Villa Saraceno

at Finale of Agugliaro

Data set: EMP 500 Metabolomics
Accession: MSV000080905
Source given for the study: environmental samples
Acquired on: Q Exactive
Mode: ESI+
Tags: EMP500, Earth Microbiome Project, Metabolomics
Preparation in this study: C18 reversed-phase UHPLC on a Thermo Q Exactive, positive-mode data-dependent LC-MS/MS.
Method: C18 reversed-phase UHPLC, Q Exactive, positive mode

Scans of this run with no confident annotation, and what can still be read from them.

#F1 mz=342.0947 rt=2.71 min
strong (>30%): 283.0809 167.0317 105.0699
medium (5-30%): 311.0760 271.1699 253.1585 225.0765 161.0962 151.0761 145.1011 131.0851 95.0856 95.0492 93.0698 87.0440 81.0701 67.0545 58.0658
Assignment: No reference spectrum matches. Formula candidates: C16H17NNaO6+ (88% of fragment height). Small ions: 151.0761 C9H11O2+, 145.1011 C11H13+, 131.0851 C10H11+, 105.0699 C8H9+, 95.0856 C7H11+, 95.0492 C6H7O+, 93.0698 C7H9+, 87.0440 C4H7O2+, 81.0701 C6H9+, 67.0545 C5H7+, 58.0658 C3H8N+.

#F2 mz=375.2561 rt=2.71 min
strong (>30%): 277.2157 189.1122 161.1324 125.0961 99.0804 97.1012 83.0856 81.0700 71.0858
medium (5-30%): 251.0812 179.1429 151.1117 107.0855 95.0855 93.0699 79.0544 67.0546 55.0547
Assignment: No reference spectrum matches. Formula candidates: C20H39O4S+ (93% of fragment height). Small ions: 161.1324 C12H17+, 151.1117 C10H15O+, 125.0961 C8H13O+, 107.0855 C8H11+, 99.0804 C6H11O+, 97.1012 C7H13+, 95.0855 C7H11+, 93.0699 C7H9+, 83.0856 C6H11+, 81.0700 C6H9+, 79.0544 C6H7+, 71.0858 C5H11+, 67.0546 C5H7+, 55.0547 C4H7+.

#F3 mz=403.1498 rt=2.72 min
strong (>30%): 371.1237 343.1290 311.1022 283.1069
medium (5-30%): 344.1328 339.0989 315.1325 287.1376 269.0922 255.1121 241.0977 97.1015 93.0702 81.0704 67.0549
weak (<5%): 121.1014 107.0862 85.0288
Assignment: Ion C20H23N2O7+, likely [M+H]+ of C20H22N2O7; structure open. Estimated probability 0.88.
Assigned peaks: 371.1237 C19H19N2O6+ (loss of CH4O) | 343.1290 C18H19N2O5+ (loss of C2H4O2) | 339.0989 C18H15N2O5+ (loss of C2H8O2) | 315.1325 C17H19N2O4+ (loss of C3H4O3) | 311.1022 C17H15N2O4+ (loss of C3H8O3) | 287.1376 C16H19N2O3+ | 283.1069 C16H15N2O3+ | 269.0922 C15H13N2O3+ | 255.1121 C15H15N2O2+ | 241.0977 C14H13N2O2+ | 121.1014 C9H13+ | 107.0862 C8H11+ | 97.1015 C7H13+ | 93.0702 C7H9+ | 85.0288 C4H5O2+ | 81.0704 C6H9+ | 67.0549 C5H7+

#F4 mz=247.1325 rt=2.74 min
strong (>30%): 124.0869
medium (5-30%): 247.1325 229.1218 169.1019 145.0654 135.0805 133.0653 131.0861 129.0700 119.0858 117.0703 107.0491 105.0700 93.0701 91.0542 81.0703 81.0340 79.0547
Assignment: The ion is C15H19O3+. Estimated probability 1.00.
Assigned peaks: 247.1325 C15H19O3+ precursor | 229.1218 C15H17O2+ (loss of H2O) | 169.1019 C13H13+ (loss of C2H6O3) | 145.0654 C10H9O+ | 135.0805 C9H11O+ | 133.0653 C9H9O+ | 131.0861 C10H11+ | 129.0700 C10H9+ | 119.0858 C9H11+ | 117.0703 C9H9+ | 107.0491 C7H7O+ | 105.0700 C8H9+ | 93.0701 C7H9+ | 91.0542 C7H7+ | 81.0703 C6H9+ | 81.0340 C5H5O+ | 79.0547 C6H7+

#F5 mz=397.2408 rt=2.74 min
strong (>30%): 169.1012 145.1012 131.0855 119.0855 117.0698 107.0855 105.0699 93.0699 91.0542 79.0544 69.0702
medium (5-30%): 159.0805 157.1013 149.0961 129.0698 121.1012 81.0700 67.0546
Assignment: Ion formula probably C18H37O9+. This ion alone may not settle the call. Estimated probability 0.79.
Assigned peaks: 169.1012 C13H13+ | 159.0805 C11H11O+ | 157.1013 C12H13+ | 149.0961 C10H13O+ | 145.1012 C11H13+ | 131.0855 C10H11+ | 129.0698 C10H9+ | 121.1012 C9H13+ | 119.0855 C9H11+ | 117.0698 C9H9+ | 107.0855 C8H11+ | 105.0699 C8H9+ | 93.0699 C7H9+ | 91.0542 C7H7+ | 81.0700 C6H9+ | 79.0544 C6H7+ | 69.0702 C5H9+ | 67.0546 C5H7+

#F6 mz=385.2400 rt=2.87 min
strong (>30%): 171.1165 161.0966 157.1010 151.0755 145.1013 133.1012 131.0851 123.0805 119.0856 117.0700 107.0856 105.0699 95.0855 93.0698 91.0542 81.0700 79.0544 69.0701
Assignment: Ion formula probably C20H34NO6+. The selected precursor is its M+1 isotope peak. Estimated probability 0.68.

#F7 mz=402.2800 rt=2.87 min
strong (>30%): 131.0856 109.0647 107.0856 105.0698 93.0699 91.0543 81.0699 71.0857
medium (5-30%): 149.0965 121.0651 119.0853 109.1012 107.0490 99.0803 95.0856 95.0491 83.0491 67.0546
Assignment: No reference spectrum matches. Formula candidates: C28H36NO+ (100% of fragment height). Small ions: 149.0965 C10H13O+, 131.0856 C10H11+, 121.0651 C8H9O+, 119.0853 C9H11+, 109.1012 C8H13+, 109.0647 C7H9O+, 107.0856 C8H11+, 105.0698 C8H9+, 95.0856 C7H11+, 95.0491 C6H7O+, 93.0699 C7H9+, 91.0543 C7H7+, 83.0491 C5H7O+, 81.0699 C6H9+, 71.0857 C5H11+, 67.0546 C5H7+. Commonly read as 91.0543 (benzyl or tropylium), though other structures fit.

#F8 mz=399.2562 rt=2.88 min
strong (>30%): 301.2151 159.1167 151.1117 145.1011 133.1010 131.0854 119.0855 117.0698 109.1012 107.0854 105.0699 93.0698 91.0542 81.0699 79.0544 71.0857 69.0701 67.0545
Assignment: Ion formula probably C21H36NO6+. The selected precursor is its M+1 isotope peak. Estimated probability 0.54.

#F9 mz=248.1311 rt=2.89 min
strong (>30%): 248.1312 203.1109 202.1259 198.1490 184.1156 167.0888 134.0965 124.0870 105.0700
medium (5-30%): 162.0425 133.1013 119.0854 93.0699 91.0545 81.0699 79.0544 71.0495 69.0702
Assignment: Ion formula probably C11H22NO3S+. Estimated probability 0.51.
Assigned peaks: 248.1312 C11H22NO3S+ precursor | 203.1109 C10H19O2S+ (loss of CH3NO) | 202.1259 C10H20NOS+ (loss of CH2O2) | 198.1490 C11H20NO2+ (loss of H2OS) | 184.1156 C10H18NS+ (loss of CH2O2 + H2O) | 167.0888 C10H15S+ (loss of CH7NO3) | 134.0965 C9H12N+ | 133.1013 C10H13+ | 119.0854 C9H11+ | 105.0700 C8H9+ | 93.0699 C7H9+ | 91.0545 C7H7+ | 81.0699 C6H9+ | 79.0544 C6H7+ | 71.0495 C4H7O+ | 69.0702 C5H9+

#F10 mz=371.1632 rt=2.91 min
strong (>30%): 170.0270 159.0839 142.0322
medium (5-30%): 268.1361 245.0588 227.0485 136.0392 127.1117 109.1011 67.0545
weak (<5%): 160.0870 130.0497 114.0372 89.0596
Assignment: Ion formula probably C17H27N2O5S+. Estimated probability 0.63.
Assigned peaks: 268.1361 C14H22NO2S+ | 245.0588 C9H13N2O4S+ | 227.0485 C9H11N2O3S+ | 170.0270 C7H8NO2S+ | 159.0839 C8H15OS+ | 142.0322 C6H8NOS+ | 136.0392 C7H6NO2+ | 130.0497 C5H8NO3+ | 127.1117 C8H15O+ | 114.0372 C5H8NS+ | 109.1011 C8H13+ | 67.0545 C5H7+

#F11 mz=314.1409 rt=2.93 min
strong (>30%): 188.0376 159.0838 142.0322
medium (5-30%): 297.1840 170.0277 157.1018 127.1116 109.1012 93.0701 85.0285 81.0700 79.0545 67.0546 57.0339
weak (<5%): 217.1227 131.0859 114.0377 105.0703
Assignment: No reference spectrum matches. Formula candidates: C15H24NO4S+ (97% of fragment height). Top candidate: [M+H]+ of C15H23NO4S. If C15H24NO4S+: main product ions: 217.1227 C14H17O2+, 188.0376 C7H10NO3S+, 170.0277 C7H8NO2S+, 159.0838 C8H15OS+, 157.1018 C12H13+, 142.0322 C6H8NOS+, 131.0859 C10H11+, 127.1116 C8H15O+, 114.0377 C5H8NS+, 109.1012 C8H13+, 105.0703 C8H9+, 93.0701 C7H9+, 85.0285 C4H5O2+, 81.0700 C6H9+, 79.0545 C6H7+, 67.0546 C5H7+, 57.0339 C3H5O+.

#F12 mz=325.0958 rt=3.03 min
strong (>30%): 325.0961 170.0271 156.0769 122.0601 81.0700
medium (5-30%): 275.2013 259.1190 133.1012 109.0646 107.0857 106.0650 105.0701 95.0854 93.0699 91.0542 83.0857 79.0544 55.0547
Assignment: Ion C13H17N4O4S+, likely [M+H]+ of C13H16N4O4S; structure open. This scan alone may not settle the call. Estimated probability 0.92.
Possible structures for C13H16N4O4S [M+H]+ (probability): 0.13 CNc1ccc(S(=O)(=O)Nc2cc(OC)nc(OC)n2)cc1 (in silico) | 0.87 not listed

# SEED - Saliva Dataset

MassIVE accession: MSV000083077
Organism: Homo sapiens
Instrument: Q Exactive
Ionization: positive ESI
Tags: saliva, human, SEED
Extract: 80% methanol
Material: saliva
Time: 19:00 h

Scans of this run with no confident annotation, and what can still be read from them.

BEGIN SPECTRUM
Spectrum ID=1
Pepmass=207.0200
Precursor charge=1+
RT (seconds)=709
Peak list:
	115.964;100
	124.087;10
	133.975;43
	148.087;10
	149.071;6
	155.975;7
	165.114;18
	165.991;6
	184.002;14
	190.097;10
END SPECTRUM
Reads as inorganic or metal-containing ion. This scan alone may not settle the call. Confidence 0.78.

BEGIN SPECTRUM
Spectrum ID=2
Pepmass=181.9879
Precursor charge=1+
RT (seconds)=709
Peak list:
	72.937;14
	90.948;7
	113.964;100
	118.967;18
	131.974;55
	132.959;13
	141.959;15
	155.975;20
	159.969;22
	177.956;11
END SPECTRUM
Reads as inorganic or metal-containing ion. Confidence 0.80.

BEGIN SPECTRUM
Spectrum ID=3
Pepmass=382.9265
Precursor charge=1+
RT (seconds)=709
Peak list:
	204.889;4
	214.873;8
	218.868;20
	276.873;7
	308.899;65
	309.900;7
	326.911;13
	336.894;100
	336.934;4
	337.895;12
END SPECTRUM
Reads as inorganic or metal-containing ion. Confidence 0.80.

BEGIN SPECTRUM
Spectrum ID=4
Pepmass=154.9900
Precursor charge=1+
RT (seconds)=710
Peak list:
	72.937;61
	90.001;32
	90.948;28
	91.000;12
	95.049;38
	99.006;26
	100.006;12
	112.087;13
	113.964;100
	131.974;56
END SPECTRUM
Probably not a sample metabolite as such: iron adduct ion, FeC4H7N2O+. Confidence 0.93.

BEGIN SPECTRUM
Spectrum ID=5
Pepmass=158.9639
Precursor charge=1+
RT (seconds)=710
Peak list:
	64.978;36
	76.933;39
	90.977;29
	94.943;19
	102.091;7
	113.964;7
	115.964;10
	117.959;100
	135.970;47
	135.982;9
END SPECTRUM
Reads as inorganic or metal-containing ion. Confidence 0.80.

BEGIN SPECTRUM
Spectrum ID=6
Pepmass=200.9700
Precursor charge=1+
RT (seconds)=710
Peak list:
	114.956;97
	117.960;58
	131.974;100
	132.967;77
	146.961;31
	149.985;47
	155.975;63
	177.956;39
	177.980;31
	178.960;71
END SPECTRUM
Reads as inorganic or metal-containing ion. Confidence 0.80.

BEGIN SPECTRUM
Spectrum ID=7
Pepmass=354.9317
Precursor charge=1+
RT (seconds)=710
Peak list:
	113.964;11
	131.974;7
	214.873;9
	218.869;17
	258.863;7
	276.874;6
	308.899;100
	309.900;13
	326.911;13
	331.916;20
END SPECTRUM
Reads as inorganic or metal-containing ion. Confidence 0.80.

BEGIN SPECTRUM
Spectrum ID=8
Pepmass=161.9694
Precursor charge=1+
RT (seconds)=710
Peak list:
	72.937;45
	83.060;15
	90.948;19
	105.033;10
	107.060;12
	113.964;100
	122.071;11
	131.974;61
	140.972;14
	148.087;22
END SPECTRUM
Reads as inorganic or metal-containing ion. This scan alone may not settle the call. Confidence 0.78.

Saraceno Villa Recently turned to its original beauty after a a well-done restoration, it is a classical example of farm-villa, conceived like fulcrum of the agricultural attivity. Until '400, in fact, the Saraceno, ancient Roman family, took possession of the countries of Finale, near Agugliaro, a territory that in '600 took advantage of the reclamations done by the Magistratura dei beni inculti: this multiplied its productive output. The villa, juvenile opera of Palladio and so datable around 1545, strikes for the absolute purity of the forms, for the clear volumetric design. The façade is opened by three fling arcs, with simple decorations as the windows' and timpano's frames. This frugality almost bare, also if pure and elegant, probably mirrors the concrete spirit, the pragmatism of the Saraceno. In advance of a century respect to the more conspicuous flow of noble toward the country, they settled in Agugliaro investing major money in the estates' acquisition. Palladio shall accentuate in its "Quattro Libri dell'Architettura" the functional character of Saraceno's villa, writing about "Granaro il quale occupa tutto il corpo della casa" and about "luoghi all'uso di Villa necessarii" (that was incomplete). It's opportune to notice that between the few inside frescoes emerges the Allegory of the Wealth, maybe a propitiatory image, explicit reference to the faith of Venetian noble in landed investments. Obeying to the criterions of utility and functionality, Palladio built one of his more clear and pregnant creations, demonstrating that the real poetry doesn't originate from rich decorations but from the extreme simplicity of the language, from the harmonious accord that links an architecture to the landscape.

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